Tuesday, August 30, 2016

New Material to Help Chips Run Cooler, Use Less Energy

Intel Corporation today announced development of a new, ultra-fast, yet very low power prototype transistor using new materials that could form the basis of its microprocessors and other logic products beginning in the second half of the next decade.

Intel and QinetiQ researchers have jointly demonstrated an enhancement-mode transistor using indium antimonide (InSb) to conduct electrical current. Transistors control the flow of information/electrical current inside a chip. The prototype transistor is much faster and consumes less power than previously announced transistors. Intel anticipates using this new material to complement silicon, further extending Moore’s Law.
“The results of this research reinforce our confidence in being able to continue to follow Moore’s Law beyond 2015. As was the case with other Intel technical advancements, we expect these new materials will enhance the future of silicon-based semiconductors,” said Ken David, director of components research for Intel's Technology and Manufacturing Group “By providing 50 percent more performance while reducing power consumption by roughly 10 times, this new material will give us considerable flexibility because we will have ability to optimize for both performance and power of future platforms.”
InSb is in a class of materials called III-V compound semiconductors which are in use today for a variety of discrete and small scale integrated devices such as radio-frequency amplifiers, microwave devices and semiconductor lasers.
Researchers from Intel and QinetiQ have previously announced transistors with InSb channels. The prototype transistors being announced today, with a gate length of 85nm, are the smallest ever, at less than half the size of those disclosed earlier. This is the first time that enhancement mode transistors have been demonstrated. Enhancement mode transistors are the predominant type of transistor used in microprocessors and other logic. These transistors are able to operate at a reduced voltage, about 0.5 volts – roughly half of that for transistors in today’s chips – which leads to chips with far less power consumption.
Details will be provided at the IEDM conference Dec. 5-7, in Washington, D.C., where the formal paper describing this advancement will be delivered. The paper is titled, “85nm Gate Length Enhancement and Depletion mode InSb Quantum Well Transistors for Ultra High Speed and Very Low Power Digital Logic Applications.”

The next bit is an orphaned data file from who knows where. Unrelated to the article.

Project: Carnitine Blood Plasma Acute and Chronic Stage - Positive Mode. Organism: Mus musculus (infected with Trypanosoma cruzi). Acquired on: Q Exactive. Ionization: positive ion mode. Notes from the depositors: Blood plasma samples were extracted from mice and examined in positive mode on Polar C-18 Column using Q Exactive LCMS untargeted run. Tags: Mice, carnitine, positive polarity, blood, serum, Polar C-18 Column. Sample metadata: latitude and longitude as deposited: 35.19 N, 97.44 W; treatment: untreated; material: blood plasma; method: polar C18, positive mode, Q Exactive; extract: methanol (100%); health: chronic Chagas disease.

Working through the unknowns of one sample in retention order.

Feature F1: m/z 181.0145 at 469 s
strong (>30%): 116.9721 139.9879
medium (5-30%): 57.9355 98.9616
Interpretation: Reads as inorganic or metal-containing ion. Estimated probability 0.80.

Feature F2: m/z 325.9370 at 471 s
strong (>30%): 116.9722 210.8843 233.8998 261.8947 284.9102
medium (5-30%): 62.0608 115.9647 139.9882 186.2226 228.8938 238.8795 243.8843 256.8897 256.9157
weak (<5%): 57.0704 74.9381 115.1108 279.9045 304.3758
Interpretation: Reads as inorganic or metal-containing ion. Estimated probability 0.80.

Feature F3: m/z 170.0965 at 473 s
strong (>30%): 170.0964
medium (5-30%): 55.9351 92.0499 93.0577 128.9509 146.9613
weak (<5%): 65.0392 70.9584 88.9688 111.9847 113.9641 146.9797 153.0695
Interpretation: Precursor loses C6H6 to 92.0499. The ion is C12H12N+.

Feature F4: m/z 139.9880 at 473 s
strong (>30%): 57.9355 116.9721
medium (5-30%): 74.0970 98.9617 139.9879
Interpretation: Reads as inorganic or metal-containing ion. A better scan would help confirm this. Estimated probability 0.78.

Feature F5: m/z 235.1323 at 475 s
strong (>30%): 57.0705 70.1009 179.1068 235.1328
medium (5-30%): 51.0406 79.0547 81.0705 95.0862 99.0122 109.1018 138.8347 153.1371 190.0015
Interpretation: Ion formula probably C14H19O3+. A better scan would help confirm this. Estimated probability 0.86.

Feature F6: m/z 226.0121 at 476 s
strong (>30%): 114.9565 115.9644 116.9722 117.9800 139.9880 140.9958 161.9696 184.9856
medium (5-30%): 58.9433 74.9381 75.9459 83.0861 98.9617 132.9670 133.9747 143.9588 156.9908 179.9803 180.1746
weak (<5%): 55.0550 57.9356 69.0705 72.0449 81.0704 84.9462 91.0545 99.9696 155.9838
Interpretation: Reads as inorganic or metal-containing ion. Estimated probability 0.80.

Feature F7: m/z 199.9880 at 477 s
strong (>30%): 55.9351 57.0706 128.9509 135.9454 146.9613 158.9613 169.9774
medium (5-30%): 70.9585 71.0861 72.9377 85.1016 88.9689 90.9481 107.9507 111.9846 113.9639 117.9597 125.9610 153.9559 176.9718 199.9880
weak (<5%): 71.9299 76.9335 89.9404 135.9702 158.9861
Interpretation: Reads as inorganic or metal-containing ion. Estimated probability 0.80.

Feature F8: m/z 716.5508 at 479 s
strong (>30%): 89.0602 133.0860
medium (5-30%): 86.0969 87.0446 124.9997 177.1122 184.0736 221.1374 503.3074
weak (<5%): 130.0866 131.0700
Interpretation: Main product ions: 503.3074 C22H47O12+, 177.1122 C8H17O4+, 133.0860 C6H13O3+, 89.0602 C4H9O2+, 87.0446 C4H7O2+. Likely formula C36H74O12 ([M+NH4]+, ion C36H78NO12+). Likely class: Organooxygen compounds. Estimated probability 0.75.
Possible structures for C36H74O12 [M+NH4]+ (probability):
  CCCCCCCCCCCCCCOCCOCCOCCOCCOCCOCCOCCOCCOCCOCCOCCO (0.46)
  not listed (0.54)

Keywords: New materials, InSb, III-V compound semiconductors,  Intel technical, Silicon-based  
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Molecular beam epitaxy of interband cascade structures with InAs/GaSb superlattice absorbers for long-wavelength infrared detection

The interfaces of InAs/GaSb superlattices (SLs) were studied with the goal of improving interband cascade infrared photodetectors (ICIPs) designed for the long-wavelength infrared region. Two ICIP structures with different SL interfaces were grown by molecular beam epitaxy, one with a ~1.2 monolayer (ML) InSb layer inserted intentionally only at the GaSb-on-InAs interfaces and another with a ~0.6 ML InSb layer inserted at both InAs-on-GaSb and GaSb-on-InAs interfaces. The material quality of the ICIP structures was similar according to characterization by differential interference contrast microscopy, atomic force microscopy, and x-ray diffraction. The performances of the ICIP devices were not substantially different despite the different interface structure. Both ICIPs had a peak detectivity of >3.7 × 1010 Jones at 78 K with a cutoff wavelength near 9.2 μm. The maximum operation temperatures of both ICIPs were as high as ~250 K, although the structures were not fully optimized. This suggests that the two interface arrangements may have a similar effect on structural, optical and electrical properties. Alternatively, the device performance of the ICIPs may be limited by mechanisms unrelated to the interfaces. In either case, the arrangement of dividing a thick continuous InSb layer at the GaSb-on-InAs interface into thinner InSb layers at both interfaces can be used to achieve strain balance in SL detectors for longer wavelengths. This suggests that with further improvements ICIPs should be able to operate at higher temperatures at even longer wavelengths.

Keywords: InAs/ GaSb, ICIPs,  InSb, 
Source: Iopscience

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